To summarize, for those who do read the blog, I appreciate it.  And for my 12th grade English teacher who thought I wasn't paying attention in the back of the class, I make a deliberate effort to put a space between "a lot" and not "alot".  I was listening the entire time, so thanks!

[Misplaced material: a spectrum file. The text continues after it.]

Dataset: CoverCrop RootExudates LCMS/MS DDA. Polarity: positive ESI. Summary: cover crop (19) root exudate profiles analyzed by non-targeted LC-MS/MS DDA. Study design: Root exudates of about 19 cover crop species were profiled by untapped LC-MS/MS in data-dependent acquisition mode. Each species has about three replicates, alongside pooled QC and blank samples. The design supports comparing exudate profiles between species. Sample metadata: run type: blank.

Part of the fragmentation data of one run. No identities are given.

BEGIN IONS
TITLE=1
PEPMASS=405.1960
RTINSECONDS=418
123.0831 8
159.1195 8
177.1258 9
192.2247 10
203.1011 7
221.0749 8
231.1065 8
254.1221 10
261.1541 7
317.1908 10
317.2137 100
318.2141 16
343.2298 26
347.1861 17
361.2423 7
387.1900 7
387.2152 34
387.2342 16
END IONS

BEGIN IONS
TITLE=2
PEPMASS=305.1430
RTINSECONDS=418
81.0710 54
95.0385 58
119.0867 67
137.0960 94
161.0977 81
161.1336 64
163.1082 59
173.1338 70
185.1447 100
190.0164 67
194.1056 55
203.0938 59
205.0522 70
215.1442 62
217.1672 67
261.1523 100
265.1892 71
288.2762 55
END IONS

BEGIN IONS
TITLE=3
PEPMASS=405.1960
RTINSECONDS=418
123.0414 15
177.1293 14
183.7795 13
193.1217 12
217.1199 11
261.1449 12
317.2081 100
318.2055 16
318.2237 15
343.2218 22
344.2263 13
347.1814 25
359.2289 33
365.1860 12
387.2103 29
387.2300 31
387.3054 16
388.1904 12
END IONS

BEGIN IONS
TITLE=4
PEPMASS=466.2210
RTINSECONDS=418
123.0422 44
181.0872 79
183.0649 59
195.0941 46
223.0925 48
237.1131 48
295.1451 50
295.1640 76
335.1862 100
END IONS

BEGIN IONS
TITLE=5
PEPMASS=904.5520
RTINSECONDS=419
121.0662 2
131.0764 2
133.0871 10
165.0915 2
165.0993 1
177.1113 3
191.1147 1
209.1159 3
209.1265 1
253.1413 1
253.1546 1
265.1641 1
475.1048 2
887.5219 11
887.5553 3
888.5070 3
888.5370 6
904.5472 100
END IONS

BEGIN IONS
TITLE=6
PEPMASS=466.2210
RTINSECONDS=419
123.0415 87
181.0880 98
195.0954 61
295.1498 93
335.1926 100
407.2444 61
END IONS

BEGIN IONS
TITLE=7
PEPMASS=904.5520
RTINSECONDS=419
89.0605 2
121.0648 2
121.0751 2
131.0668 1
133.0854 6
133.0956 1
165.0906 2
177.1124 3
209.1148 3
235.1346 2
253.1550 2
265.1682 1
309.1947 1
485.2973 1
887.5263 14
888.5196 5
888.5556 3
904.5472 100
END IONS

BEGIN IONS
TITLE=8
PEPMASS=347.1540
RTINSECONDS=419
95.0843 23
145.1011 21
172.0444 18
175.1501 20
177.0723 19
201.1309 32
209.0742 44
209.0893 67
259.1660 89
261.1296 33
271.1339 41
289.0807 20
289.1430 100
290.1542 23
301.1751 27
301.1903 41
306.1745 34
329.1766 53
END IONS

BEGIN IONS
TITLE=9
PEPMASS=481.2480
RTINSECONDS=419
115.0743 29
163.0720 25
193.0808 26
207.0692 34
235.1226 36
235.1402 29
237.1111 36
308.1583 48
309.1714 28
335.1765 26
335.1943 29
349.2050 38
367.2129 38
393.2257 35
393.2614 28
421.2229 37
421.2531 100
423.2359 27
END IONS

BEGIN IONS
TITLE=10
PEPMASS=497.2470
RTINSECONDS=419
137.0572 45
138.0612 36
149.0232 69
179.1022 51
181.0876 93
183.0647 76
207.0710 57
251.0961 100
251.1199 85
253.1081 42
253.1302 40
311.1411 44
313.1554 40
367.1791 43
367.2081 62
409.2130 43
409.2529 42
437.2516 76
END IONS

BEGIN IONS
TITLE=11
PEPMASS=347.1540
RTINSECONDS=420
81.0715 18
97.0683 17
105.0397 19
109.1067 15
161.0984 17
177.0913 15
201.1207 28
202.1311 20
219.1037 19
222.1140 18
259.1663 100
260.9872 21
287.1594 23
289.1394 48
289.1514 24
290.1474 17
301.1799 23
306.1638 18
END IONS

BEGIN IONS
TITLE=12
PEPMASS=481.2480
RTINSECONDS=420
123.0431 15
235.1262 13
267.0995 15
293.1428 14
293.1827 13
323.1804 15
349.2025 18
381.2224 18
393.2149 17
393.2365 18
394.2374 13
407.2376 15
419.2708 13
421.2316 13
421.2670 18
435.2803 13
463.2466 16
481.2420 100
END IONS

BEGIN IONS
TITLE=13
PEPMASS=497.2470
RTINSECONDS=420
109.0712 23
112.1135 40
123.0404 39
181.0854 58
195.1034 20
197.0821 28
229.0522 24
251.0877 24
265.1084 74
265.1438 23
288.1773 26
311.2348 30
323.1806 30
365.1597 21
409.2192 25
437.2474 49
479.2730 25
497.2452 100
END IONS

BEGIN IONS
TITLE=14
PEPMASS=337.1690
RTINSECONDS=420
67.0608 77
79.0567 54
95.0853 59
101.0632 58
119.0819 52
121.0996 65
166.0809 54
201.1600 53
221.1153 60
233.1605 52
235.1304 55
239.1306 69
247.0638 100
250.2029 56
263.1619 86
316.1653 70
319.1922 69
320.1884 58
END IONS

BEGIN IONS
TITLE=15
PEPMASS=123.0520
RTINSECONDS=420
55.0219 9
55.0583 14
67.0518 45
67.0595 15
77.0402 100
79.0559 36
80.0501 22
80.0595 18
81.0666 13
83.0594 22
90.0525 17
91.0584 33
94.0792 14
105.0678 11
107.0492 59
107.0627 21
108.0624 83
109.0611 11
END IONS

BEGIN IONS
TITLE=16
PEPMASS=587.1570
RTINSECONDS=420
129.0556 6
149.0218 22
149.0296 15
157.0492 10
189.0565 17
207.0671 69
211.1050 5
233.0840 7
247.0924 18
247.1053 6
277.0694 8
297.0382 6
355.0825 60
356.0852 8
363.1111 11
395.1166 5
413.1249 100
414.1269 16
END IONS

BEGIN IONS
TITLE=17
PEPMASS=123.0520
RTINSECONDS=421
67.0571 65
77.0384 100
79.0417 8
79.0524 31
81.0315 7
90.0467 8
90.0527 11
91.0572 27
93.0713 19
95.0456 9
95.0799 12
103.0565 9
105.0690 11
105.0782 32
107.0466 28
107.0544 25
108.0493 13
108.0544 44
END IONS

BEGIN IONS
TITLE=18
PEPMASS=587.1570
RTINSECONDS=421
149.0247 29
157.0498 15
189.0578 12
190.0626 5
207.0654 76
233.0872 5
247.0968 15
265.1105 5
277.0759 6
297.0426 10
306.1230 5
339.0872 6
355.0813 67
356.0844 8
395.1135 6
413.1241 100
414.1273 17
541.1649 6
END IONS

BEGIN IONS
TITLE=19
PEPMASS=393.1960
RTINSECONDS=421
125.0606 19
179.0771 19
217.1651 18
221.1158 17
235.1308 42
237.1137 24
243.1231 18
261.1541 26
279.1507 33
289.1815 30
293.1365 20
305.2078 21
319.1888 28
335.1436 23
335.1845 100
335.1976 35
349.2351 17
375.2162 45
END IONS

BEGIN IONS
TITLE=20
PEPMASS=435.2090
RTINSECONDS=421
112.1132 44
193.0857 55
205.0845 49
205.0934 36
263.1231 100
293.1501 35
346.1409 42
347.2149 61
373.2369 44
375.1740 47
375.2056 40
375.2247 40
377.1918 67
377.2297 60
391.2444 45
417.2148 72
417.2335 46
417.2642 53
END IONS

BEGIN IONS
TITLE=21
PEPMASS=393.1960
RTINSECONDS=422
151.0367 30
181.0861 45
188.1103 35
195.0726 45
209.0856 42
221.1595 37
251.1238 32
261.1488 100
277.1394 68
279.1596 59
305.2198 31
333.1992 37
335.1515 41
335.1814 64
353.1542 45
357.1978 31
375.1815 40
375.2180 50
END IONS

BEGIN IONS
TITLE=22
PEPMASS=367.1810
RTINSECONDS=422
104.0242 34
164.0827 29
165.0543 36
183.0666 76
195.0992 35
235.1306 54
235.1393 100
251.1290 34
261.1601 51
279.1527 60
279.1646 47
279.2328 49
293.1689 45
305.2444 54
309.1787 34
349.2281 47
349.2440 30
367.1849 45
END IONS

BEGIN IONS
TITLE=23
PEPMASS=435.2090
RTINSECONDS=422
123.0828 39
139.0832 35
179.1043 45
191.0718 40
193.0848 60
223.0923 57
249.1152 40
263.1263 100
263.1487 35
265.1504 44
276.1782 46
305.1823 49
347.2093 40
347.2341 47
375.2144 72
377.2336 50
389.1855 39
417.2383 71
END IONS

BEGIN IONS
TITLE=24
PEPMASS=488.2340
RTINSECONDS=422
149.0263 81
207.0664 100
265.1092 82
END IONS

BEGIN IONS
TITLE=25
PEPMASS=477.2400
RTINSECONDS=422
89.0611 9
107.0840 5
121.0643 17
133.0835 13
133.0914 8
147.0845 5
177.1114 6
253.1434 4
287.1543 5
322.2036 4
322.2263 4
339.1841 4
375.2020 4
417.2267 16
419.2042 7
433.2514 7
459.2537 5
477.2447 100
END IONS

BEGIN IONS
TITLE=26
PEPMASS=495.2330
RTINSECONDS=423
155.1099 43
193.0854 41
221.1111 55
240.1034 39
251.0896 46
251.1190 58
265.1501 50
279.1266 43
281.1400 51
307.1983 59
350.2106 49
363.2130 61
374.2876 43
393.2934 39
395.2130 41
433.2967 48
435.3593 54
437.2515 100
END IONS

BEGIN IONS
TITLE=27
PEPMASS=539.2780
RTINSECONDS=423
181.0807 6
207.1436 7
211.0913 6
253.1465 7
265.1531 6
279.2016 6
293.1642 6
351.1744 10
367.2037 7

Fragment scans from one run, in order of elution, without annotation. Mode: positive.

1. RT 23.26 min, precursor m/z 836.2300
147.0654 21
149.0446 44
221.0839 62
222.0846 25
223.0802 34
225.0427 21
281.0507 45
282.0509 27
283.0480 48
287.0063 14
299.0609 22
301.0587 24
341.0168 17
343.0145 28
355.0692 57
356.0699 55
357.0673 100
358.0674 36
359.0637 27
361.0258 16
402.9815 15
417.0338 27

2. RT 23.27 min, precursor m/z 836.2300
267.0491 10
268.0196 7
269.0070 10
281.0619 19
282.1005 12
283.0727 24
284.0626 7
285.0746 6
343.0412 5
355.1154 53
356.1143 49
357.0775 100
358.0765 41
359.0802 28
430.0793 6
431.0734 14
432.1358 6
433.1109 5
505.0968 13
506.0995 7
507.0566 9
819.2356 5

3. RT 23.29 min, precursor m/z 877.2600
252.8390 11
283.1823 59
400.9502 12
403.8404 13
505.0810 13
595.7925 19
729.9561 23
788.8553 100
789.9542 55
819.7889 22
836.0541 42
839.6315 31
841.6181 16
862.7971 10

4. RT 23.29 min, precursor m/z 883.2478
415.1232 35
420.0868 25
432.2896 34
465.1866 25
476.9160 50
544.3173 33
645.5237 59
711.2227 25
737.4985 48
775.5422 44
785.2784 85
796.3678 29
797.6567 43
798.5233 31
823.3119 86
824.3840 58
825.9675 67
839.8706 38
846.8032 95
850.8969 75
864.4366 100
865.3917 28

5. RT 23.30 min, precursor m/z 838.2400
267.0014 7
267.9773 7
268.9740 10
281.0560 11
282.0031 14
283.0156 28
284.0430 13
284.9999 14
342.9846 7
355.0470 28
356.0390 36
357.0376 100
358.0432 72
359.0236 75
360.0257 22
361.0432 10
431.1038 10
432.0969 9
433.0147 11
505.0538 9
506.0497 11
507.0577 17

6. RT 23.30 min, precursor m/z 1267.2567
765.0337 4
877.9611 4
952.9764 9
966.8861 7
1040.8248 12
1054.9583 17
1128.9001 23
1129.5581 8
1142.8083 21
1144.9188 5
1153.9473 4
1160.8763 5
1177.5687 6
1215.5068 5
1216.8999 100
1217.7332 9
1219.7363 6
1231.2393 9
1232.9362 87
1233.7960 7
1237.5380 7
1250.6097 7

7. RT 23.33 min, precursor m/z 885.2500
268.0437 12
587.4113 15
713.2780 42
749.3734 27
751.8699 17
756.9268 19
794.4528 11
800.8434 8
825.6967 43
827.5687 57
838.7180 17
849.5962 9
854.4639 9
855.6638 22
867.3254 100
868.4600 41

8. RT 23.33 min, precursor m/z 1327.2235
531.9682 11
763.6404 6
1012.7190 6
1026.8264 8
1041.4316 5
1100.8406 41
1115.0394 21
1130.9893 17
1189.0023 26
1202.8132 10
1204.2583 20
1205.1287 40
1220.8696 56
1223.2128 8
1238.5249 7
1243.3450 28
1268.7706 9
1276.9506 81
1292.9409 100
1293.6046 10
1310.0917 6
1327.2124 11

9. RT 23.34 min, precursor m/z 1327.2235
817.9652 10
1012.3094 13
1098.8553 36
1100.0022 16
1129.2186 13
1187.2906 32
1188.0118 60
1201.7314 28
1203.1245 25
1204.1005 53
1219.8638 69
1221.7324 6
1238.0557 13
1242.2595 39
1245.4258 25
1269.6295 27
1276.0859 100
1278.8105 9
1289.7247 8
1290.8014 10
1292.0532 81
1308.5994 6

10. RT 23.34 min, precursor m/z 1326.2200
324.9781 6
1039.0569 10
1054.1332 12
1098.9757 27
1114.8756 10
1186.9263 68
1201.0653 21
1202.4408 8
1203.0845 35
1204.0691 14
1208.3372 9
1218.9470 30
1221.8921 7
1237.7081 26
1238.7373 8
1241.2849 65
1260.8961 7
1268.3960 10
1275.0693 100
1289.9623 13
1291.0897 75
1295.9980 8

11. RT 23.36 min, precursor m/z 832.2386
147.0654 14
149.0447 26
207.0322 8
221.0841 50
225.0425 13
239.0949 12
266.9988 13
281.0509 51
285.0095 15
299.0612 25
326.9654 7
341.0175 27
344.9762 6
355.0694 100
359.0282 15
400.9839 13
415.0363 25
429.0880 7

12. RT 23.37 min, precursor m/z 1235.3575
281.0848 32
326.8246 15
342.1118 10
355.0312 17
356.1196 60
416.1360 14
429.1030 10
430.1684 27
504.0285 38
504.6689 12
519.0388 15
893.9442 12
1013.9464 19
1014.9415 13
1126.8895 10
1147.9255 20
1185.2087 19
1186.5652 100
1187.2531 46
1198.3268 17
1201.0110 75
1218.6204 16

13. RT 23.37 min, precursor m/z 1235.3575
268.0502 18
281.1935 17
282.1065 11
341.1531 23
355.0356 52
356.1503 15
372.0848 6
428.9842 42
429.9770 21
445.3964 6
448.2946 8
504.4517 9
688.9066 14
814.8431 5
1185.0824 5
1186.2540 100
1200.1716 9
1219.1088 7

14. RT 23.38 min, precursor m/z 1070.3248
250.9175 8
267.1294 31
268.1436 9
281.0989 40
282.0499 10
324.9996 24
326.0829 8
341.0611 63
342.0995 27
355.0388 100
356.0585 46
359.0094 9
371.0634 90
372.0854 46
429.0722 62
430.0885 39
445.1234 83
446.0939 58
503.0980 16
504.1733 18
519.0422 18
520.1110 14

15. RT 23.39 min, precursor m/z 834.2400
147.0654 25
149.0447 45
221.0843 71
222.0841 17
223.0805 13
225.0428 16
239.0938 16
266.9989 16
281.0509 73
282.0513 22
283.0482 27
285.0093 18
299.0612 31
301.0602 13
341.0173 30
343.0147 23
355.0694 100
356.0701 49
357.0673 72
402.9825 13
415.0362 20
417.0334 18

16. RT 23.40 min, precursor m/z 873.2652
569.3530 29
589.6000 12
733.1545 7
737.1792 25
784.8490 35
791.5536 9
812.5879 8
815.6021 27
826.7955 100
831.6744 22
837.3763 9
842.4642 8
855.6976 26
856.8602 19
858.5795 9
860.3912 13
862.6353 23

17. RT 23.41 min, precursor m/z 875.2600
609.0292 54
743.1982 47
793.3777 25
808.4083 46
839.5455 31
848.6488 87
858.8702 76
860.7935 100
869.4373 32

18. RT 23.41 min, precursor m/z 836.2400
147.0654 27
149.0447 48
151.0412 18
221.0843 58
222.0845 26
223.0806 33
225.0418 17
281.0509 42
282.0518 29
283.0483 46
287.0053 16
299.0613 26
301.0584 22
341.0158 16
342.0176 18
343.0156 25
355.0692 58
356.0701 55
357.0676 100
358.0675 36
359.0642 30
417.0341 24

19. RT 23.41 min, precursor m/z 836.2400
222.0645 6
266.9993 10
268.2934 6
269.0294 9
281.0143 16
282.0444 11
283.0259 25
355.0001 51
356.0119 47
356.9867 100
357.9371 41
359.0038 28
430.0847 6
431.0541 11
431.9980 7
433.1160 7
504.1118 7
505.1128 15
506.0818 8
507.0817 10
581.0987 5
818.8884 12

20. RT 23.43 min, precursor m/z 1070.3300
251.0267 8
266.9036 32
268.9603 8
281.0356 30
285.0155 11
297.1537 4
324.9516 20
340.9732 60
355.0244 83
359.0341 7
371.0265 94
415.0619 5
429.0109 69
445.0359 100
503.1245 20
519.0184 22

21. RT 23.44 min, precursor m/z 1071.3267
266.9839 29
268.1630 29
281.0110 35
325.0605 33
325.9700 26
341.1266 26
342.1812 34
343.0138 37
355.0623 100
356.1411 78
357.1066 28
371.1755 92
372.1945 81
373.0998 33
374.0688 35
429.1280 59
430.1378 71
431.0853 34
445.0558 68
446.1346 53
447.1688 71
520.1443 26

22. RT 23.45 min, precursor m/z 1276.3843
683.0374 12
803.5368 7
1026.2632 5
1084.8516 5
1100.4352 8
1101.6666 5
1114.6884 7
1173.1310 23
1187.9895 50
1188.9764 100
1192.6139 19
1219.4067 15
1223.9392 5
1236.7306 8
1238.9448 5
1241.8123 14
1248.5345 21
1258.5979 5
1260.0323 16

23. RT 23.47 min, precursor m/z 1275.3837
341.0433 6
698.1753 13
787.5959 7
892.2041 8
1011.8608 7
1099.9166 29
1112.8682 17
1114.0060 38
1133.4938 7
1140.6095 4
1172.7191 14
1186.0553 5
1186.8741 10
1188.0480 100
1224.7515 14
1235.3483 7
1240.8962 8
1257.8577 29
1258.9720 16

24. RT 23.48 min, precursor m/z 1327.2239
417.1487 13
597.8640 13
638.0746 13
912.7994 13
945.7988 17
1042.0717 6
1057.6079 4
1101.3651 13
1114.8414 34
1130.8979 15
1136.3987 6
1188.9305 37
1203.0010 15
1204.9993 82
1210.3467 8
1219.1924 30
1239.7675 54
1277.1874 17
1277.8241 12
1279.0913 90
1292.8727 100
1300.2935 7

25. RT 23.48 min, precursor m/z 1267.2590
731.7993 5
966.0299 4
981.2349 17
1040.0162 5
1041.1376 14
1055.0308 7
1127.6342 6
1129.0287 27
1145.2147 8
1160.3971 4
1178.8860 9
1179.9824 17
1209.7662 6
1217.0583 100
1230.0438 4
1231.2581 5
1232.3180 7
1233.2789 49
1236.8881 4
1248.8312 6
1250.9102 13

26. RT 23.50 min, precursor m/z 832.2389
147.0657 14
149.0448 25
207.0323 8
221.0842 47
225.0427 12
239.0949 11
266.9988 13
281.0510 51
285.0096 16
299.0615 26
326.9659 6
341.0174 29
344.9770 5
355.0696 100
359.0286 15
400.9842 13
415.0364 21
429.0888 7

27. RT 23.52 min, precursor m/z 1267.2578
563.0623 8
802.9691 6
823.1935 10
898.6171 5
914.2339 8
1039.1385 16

~JB

4/02/2017

Hadoop Project

Much to my surprise, the guy slotted for the Hadoop project left the company.  And so did the next in line.  I spoke with my wife, I wanted to work on Hadoop.  Sure I learned it 4 years prior, never got a shot at it.  I emailed the boss, sure enough, I got the project.